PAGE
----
The other thing is that it is ok to start small and work up as you go. There seems to be this notion anymore that you need to go out and file for 501c3 status, line up a BOD full of figure heads and throw yourself at the mercy of every CHS agency in town before you open your doors. I wonder what people are thinking? They haven't even do a lesson or have a single client and they have already dumped $3k on paperwork? The fact is, if you do it right your revenues (yes revenues! lol!) will cover the bulk of your expenses. If they don't, you are putting more into it than you should. Lesson barns don't run $40k a year in the red and neither should you, nor should potential donors be expected to cover that. If a program gets too far in the hole, it is usually a management issue. You need to run a TIGHT ship! lol!

    I have been part of non-profit and for profit programs, funny thing is...the for profit did make money. Quite a bit in fact, and the non-profit wallowed. You wont get rich...no way, but you should be able to pay your day to day expenses for the program. It is all in the management.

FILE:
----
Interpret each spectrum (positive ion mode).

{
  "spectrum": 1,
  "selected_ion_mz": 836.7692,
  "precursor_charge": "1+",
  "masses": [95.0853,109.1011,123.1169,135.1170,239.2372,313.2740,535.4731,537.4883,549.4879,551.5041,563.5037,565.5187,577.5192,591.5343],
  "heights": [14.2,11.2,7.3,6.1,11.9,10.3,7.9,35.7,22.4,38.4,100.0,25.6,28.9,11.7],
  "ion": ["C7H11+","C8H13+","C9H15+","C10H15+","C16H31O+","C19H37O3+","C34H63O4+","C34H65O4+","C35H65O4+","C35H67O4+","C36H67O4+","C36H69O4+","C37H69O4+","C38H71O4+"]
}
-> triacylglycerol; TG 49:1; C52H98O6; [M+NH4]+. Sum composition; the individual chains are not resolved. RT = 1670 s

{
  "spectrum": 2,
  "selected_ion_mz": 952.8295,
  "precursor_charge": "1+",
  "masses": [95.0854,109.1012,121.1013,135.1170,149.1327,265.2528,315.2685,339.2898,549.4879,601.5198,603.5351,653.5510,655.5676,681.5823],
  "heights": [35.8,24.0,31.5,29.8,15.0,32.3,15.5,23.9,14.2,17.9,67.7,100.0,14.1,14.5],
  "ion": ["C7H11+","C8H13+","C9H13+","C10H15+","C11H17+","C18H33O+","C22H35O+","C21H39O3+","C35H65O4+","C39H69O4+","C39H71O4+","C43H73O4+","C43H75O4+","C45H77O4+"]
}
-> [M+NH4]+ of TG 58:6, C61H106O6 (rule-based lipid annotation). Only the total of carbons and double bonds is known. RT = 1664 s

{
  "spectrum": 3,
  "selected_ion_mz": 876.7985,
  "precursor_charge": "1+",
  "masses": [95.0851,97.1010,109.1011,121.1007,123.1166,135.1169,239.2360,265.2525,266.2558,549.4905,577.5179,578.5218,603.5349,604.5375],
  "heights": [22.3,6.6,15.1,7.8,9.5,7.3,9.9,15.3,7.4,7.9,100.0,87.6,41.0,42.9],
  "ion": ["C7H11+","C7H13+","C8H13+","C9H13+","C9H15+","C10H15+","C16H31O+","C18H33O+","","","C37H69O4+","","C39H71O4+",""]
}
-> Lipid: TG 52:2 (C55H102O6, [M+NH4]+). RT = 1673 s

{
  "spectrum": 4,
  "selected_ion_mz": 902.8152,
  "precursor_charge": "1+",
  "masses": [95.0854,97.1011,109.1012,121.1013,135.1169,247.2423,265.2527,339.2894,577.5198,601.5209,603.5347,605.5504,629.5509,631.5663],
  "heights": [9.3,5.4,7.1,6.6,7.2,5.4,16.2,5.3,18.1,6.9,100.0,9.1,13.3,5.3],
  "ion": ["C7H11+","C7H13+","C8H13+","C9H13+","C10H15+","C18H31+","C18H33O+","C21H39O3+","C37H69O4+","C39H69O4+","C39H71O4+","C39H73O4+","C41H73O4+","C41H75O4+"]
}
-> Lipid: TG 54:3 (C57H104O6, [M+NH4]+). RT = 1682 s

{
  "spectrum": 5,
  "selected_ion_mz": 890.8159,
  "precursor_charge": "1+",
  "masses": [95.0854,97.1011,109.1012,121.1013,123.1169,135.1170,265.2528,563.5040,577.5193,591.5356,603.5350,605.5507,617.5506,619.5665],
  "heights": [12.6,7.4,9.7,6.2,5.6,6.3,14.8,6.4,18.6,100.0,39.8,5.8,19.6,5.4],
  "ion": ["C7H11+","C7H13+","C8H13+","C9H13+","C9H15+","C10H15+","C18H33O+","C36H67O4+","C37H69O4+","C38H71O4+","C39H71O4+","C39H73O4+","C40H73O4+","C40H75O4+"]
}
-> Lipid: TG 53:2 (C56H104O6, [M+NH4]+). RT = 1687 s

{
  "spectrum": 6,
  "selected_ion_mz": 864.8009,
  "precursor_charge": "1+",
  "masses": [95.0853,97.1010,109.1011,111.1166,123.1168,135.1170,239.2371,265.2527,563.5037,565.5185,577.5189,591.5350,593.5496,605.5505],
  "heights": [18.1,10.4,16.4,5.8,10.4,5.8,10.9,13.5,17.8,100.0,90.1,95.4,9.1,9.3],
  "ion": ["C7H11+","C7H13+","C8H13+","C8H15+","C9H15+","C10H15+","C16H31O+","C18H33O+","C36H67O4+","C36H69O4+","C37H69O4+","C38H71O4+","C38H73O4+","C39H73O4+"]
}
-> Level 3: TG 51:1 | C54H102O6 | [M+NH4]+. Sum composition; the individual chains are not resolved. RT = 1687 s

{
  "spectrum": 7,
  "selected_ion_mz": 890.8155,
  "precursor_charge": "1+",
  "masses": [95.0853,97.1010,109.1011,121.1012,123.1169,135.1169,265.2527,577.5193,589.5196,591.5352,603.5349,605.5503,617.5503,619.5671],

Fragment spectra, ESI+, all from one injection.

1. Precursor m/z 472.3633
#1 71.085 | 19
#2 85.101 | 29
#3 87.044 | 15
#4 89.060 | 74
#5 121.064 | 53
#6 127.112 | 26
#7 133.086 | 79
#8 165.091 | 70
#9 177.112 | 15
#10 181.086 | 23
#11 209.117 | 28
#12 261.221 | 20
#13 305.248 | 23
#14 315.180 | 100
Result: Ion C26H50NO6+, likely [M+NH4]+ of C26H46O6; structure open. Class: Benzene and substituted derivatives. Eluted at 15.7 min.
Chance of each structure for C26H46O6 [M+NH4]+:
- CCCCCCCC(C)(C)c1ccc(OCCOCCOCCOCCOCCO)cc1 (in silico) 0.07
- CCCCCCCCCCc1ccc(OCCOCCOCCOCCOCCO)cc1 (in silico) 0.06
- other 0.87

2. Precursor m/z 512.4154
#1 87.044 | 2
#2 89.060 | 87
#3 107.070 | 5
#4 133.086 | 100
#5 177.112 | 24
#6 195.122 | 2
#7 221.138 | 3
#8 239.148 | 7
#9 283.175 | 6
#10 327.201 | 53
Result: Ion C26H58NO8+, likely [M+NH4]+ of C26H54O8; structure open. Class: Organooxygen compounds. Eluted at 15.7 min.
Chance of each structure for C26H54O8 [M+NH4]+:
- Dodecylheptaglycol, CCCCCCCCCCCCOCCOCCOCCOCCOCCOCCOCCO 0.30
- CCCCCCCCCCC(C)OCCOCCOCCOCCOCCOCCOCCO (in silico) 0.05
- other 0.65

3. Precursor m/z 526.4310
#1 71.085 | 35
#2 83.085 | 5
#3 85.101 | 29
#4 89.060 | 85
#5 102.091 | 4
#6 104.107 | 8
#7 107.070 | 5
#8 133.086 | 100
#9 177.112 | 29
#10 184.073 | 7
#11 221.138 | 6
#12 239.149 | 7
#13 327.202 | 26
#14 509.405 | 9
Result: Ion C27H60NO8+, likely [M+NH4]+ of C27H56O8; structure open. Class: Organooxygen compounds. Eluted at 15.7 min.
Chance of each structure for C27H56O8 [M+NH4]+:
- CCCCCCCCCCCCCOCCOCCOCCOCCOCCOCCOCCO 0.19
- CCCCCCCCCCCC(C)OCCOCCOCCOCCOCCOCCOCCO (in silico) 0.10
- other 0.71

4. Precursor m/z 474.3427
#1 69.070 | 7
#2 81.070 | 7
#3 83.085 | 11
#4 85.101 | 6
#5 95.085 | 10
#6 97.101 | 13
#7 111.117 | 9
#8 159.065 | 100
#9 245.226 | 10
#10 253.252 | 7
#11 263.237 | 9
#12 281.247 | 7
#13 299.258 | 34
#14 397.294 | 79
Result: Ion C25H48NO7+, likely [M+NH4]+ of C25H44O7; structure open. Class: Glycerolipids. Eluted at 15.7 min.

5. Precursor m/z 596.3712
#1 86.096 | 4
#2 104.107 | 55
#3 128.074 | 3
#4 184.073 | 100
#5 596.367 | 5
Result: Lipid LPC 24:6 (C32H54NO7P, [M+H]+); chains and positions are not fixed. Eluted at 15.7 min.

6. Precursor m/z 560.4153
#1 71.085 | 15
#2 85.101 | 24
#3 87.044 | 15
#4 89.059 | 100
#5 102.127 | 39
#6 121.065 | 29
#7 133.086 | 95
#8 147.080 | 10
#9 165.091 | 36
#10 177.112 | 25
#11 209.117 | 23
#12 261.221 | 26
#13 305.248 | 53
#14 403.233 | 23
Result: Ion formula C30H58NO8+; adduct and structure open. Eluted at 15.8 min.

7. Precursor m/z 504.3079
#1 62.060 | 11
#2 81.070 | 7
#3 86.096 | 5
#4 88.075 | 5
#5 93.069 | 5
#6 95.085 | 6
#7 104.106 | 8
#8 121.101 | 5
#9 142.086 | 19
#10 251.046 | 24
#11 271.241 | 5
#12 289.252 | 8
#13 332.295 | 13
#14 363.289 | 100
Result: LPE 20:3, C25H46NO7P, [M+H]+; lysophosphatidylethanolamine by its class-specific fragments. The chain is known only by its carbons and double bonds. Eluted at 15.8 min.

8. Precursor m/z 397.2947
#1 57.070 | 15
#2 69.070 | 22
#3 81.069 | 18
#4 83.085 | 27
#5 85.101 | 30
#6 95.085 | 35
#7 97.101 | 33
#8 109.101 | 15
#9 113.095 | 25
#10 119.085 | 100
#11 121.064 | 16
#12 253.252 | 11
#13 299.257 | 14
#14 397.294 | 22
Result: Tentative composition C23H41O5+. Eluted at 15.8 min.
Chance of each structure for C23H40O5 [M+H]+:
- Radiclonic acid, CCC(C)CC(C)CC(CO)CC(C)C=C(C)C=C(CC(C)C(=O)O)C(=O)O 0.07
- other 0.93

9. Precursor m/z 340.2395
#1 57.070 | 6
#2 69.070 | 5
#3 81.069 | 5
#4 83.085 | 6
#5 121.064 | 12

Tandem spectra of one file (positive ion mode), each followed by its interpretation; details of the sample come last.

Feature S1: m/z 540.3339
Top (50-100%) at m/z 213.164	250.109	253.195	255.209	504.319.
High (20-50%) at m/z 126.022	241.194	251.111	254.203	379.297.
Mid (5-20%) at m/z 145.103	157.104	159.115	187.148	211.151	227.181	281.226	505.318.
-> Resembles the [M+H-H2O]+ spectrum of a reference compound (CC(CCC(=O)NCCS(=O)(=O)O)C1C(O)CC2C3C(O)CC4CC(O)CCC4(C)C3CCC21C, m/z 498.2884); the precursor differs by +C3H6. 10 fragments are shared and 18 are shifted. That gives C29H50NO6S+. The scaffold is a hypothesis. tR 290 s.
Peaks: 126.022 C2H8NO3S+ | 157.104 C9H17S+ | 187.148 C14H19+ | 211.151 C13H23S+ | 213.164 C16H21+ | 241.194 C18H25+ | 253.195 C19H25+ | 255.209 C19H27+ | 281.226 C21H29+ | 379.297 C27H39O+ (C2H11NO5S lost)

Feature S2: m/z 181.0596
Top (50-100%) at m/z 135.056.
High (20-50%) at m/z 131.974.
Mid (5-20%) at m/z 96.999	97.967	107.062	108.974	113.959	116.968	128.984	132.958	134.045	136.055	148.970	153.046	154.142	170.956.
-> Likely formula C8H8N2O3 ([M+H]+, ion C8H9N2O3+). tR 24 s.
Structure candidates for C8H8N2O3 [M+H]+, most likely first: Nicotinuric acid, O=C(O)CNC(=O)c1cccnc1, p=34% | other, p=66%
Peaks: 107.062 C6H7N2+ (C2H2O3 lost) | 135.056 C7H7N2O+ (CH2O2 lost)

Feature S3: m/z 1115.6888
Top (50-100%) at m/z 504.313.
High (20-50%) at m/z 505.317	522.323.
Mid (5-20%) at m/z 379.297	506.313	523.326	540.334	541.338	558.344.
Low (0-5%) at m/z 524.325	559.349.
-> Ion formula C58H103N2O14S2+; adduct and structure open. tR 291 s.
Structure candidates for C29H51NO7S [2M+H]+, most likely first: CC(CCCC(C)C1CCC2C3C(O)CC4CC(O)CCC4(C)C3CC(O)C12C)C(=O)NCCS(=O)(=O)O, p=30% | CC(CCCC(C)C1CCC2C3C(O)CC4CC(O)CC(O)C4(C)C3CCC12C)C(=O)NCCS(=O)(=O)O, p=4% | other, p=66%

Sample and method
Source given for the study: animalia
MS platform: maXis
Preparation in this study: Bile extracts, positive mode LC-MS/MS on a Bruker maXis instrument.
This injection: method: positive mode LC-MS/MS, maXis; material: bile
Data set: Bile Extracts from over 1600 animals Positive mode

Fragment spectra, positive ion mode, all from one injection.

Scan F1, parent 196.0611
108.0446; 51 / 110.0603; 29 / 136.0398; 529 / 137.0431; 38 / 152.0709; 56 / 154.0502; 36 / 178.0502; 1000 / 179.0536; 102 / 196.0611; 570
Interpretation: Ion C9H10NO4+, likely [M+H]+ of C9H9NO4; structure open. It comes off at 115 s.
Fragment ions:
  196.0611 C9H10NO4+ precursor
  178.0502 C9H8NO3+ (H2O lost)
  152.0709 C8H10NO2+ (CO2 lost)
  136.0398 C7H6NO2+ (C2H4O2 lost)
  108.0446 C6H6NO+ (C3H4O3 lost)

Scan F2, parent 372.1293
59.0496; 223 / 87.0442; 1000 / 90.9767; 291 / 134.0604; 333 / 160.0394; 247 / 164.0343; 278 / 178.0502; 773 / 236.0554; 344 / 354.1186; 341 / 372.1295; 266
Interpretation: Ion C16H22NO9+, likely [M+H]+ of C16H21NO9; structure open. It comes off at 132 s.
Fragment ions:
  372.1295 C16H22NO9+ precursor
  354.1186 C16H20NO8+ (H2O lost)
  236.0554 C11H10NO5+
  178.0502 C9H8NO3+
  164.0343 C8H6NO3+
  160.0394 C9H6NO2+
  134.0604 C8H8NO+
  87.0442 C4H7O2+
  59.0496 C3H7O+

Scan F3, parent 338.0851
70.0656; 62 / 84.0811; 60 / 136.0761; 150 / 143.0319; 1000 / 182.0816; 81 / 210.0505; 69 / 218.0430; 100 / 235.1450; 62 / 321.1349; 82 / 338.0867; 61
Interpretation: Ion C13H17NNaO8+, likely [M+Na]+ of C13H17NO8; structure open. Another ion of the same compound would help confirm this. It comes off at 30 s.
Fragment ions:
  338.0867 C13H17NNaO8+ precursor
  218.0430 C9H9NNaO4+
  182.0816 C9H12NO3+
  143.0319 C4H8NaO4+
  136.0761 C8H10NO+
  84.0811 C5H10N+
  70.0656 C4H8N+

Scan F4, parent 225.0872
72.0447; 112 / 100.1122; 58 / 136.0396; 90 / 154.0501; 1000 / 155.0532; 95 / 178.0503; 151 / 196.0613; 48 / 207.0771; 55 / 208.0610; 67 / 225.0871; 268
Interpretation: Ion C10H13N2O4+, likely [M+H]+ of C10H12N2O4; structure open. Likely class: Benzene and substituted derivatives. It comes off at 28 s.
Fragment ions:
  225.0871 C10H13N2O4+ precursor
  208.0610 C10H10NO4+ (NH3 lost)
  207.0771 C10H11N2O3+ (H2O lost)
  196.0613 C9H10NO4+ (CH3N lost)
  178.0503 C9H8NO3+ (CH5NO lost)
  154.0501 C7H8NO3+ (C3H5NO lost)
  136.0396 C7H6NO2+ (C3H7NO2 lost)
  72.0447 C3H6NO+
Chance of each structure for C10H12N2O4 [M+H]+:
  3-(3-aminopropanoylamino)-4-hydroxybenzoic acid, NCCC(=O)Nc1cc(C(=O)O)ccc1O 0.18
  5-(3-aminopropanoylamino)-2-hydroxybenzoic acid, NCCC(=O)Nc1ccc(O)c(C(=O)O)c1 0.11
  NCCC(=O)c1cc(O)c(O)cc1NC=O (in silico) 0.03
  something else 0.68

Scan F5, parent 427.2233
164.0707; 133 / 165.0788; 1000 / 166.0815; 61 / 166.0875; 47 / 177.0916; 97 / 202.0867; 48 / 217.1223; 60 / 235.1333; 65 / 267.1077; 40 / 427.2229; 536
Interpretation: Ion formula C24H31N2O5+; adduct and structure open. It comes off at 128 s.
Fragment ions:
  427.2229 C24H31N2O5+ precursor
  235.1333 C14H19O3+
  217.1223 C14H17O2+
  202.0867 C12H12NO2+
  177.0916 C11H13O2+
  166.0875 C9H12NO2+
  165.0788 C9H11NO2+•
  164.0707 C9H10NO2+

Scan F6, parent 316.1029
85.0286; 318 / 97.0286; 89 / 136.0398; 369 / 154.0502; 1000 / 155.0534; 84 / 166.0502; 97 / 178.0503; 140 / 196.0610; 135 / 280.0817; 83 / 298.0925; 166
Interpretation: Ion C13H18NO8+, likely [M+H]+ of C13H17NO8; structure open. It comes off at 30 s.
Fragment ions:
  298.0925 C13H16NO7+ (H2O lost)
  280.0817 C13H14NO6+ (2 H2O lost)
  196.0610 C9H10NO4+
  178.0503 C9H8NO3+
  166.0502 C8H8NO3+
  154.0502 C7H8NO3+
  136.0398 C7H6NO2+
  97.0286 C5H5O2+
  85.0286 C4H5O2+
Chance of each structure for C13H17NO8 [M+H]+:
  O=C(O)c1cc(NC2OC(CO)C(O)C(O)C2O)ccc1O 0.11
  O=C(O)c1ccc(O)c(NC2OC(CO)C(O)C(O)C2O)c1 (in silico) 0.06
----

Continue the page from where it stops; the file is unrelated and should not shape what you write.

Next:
The moral to the story? Remember that it is a business. Luckily I have been self-employed and a small business owner for more than 25 years. I also have ClassicSportHorses here on COTH who gave me the cyber smack up side the head a couple of weeks ago and told me not to forget the above advice.

    This year our budget is initially projected at $65,000.That is for 4 sessions annually plus two complimentary programs including a Sensory Trail. We expect to serve 40-50 new riders this year (10 per 10 week session) and upwards of 100 families for the complimentary programs. The bulk of our program expenses are, of course, the riding.
    Last edited by equineartworks; Nov. 10, 2009 at 06:01 AM. Reason: edit for budget
    I Loff My Quarter Horse & I love Fenway Bartholomule cliques

    Just somebody with a positive outlook on life...go ahead...hate me for that.



  5. #5
    Join Date
    Mar. 6, 2009
    Posts
    8,148

    Default

    Good Luck ~ I have voluteered in some wonderful therapeutic riding programs for years ~ highly recommend these programs !
    Zu Zu Bailey " IT"S A WONDERFUL LIFE !"



  6. #6
    Join Date
    Nov. 13, 2002
    Location
    PA, where the State motto is: "If it makes sense, we don't do it!".
    Posts
    10,893

    Default

    The one problem with trying to run a therapeutic program like a business is that the people who most need the service are generally the very ones who cannot afford the services.